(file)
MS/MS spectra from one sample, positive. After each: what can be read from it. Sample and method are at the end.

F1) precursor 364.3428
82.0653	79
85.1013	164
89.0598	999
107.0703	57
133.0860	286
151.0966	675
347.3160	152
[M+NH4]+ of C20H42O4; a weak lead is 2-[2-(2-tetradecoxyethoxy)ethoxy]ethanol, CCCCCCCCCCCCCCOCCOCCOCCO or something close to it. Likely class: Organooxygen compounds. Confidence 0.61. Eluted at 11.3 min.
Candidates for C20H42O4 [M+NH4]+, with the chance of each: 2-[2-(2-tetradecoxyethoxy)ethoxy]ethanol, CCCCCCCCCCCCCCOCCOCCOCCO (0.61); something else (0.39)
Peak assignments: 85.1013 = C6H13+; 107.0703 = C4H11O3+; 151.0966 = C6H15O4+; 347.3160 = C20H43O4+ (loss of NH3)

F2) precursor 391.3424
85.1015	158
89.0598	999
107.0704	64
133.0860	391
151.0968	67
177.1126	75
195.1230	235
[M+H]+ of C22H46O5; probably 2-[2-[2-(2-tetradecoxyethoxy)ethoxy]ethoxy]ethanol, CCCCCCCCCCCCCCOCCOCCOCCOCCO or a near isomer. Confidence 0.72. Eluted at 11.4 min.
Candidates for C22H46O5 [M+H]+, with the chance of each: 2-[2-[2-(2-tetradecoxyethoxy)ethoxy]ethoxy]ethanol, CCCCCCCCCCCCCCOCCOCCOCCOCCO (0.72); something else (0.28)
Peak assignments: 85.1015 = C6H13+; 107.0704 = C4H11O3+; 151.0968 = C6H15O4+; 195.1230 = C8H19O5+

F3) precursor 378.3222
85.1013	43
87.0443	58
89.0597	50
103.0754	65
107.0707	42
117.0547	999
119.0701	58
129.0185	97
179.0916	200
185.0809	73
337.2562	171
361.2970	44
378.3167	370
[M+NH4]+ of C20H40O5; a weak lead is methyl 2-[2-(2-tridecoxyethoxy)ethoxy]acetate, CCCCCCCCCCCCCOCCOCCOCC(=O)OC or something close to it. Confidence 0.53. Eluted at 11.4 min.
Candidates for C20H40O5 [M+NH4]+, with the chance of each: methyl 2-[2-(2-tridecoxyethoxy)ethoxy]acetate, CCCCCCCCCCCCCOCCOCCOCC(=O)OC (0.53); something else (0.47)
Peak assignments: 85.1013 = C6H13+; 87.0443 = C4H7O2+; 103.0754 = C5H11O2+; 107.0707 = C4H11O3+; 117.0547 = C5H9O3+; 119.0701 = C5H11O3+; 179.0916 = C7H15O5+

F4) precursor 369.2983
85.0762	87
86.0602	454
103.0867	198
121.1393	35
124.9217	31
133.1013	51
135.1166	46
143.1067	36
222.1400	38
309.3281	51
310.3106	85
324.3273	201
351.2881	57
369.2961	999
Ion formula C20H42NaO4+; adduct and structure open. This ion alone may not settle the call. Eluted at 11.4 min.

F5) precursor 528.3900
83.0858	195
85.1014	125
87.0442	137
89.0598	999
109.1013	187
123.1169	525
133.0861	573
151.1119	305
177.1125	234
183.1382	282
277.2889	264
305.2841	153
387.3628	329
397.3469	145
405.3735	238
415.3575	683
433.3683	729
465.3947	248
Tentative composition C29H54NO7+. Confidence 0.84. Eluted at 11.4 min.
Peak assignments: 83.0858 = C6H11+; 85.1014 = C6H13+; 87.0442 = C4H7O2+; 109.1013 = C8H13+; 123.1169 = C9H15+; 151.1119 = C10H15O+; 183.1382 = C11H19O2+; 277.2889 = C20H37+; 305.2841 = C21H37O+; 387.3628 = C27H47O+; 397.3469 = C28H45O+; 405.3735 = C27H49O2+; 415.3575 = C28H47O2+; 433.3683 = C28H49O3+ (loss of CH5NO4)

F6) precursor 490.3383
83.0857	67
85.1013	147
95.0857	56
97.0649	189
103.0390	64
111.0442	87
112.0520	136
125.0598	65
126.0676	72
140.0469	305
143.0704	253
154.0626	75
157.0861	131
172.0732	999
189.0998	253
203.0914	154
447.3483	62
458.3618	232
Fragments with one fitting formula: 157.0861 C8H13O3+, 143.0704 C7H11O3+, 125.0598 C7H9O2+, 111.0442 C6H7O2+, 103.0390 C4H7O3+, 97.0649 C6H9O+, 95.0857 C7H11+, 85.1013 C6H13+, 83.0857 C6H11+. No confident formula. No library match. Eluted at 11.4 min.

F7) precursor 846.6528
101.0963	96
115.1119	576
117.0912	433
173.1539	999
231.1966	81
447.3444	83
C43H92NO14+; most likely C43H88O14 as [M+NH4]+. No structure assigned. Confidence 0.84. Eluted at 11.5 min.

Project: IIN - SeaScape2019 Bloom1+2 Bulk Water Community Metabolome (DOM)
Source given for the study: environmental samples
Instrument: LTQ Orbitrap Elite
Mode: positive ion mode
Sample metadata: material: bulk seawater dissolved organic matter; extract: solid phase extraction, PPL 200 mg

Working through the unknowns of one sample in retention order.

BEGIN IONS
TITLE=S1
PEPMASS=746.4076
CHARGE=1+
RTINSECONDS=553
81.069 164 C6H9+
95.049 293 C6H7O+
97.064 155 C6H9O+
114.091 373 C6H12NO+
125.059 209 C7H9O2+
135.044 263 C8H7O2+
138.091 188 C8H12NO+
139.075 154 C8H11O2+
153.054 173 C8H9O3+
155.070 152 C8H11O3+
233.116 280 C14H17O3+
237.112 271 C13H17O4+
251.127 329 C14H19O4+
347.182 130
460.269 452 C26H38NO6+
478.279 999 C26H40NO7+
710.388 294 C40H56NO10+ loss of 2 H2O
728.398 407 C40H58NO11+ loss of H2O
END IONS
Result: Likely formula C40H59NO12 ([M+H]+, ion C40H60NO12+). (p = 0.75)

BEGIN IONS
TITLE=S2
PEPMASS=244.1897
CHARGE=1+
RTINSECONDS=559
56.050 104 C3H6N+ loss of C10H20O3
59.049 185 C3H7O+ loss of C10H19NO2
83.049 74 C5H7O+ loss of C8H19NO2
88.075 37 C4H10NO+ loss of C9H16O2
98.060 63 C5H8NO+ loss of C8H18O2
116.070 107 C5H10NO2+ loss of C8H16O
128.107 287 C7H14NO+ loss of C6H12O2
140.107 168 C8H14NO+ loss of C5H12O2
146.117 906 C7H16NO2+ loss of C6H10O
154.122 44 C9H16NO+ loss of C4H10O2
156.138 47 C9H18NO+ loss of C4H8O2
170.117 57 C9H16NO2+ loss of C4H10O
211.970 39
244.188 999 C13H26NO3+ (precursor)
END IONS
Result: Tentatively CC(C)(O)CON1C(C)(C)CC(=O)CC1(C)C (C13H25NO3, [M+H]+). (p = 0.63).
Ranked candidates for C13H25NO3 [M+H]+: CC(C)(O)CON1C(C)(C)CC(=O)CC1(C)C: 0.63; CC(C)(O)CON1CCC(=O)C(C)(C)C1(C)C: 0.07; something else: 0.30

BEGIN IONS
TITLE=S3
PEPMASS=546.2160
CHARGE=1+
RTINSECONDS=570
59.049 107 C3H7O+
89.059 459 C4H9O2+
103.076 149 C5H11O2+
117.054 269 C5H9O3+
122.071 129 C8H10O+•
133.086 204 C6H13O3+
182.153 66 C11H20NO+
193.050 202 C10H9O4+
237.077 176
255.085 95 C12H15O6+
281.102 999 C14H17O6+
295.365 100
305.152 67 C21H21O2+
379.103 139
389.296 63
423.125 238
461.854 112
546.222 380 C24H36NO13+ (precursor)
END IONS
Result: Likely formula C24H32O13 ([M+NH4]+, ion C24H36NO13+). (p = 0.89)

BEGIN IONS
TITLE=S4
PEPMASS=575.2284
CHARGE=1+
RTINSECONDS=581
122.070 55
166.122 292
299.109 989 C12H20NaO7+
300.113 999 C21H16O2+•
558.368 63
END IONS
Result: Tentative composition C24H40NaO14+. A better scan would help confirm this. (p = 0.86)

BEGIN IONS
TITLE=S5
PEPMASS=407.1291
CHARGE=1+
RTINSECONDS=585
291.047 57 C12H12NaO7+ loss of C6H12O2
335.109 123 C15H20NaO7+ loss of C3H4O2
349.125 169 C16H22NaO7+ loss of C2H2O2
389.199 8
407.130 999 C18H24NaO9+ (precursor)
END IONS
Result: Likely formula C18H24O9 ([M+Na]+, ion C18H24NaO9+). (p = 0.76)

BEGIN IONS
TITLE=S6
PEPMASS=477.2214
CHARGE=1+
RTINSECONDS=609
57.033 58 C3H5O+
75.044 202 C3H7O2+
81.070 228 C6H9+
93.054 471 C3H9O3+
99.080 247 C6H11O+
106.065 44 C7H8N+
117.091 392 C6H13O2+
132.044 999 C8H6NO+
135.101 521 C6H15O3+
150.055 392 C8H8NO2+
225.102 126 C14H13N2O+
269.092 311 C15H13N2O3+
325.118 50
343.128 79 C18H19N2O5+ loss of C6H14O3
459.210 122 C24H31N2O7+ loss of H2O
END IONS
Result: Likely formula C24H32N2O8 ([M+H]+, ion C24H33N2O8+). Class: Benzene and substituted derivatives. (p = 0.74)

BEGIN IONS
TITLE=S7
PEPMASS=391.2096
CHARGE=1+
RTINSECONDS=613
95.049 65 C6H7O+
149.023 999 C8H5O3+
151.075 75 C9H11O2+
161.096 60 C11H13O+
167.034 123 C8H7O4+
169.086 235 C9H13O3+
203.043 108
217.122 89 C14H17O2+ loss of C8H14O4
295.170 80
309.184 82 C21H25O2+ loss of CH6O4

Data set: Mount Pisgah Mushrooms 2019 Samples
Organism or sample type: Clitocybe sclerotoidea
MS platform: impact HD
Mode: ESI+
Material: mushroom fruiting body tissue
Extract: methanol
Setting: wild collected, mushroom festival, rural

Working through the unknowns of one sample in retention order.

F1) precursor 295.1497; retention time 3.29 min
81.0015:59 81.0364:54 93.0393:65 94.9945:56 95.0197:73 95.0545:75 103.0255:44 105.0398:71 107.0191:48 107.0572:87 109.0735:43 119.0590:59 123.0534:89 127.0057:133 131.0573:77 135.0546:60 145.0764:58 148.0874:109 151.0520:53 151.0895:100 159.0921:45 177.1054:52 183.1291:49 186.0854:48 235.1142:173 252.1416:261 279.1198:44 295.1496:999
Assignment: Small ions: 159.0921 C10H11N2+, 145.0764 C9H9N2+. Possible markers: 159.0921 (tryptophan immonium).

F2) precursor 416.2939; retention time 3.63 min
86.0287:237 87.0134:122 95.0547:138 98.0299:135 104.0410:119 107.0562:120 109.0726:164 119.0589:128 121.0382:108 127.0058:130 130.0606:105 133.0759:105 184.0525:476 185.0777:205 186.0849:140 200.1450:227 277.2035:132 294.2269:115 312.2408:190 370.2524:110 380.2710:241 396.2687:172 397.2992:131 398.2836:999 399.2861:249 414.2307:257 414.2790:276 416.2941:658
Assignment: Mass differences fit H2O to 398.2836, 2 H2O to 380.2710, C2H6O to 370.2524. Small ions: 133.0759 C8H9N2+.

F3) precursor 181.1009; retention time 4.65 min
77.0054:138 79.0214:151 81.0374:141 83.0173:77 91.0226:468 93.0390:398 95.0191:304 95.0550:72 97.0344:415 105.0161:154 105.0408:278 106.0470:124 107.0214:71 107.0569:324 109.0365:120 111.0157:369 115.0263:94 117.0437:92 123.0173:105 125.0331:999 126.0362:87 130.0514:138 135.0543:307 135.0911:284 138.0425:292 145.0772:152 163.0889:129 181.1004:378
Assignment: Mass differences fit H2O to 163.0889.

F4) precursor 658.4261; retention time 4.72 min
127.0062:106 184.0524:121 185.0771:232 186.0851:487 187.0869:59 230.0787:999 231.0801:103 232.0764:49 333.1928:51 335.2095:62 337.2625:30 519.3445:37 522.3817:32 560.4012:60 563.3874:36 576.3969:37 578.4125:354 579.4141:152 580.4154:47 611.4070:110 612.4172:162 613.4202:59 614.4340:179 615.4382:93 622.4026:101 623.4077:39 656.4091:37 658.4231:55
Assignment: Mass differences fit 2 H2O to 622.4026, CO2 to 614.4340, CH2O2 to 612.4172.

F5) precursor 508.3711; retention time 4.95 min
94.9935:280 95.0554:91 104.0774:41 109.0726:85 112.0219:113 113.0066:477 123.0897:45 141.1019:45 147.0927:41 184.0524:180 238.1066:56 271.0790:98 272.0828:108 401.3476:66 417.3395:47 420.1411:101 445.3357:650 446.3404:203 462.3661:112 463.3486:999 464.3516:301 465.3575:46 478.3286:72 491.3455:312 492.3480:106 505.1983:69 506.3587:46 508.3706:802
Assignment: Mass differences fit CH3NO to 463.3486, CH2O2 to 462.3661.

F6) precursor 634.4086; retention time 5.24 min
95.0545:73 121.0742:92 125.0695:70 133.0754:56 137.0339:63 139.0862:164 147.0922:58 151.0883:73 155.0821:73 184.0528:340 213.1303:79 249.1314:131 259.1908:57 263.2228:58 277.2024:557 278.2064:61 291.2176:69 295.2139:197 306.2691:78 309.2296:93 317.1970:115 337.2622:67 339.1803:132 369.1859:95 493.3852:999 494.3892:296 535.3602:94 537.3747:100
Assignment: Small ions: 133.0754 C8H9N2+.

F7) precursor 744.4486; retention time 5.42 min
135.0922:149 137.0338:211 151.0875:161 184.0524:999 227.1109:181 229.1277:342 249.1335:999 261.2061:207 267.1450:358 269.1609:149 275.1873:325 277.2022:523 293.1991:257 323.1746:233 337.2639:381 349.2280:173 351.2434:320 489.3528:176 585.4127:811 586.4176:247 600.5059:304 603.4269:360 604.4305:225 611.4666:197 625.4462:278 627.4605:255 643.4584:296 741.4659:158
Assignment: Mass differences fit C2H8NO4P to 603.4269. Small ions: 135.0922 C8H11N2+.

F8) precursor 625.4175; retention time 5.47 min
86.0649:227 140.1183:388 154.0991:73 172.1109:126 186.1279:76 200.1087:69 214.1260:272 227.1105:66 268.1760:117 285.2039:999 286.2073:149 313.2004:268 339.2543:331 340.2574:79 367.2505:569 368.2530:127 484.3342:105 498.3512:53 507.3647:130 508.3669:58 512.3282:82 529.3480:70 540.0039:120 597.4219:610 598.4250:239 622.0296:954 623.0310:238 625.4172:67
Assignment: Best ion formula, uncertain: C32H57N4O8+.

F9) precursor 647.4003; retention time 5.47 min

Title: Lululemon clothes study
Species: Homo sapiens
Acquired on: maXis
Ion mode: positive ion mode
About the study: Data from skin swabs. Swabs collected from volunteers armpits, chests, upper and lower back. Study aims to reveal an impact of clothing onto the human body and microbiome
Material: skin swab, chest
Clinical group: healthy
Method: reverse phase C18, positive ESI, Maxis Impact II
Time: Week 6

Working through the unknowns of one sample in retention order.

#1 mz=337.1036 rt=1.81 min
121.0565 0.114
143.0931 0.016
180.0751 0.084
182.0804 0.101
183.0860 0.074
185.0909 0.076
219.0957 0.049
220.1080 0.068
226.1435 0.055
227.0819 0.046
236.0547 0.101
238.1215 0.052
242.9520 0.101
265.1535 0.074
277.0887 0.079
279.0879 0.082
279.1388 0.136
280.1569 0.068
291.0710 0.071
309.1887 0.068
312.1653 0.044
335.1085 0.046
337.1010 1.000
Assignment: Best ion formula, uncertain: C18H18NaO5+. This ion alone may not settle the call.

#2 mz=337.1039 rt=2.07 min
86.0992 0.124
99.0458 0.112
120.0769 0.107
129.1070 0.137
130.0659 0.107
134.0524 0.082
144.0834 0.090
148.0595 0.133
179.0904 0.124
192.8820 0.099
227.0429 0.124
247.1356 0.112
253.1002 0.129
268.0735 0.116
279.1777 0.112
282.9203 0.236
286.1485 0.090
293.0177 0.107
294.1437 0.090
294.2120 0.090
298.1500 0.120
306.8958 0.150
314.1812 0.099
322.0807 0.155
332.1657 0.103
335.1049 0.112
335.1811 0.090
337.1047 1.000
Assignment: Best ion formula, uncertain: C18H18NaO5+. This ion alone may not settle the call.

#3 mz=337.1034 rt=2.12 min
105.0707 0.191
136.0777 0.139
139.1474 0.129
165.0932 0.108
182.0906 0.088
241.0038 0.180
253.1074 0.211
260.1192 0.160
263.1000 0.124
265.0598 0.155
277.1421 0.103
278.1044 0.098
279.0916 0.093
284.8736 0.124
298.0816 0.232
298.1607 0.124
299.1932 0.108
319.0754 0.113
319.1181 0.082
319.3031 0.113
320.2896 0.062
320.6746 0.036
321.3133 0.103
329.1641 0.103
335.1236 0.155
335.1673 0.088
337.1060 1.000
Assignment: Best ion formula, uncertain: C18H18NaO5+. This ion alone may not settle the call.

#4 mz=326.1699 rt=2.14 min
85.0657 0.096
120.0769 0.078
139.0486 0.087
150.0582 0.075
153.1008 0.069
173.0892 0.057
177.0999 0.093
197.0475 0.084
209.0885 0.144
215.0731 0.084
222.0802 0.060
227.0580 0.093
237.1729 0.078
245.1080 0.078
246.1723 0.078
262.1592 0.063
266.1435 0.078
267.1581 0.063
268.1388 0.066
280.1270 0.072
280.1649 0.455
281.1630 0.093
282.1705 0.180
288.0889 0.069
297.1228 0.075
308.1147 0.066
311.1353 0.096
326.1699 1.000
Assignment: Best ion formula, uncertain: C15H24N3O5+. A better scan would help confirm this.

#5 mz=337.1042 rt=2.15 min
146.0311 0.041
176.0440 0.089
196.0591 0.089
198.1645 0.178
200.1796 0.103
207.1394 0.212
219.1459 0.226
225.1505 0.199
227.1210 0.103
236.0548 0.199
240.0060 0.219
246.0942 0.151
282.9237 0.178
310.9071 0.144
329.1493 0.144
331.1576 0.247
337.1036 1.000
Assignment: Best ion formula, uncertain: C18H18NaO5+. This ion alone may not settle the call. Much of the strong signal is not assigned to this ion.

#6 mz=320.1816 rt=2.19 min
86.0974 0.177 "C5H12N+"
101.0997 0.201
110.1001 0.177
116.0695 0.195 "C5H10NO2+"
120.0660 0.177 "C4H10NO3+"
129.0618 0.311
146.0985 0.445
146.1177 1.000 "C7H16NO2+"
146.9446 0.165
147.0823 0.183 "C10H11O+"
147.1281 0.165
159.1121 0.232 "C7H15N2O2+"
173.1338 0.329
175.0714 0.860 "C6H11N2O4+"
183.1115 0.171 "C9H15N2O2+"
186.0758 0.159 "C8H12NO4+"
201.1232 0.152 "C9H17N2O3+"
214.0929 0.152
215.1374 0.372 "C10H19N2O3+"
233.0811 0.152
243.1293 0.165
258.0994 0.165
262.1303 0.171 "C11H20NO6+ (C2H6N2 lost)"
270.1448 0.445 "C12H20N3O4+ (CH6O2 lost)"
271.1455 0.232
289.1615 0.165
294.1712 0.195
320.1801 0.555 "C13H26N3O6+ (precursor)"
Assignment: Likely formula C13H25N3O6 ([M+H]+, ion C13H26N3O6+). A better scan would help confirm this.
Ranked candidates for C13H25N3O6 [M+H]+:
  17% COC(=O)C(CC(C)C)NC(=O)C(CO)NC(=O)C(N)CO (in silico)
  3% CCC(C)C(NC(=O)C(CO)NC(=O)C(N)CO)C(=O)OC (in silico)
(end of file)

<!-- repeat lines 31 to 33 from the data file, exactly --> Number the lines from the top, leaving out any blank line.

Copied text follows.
119.0701	58
129.0185	97
179.0916	200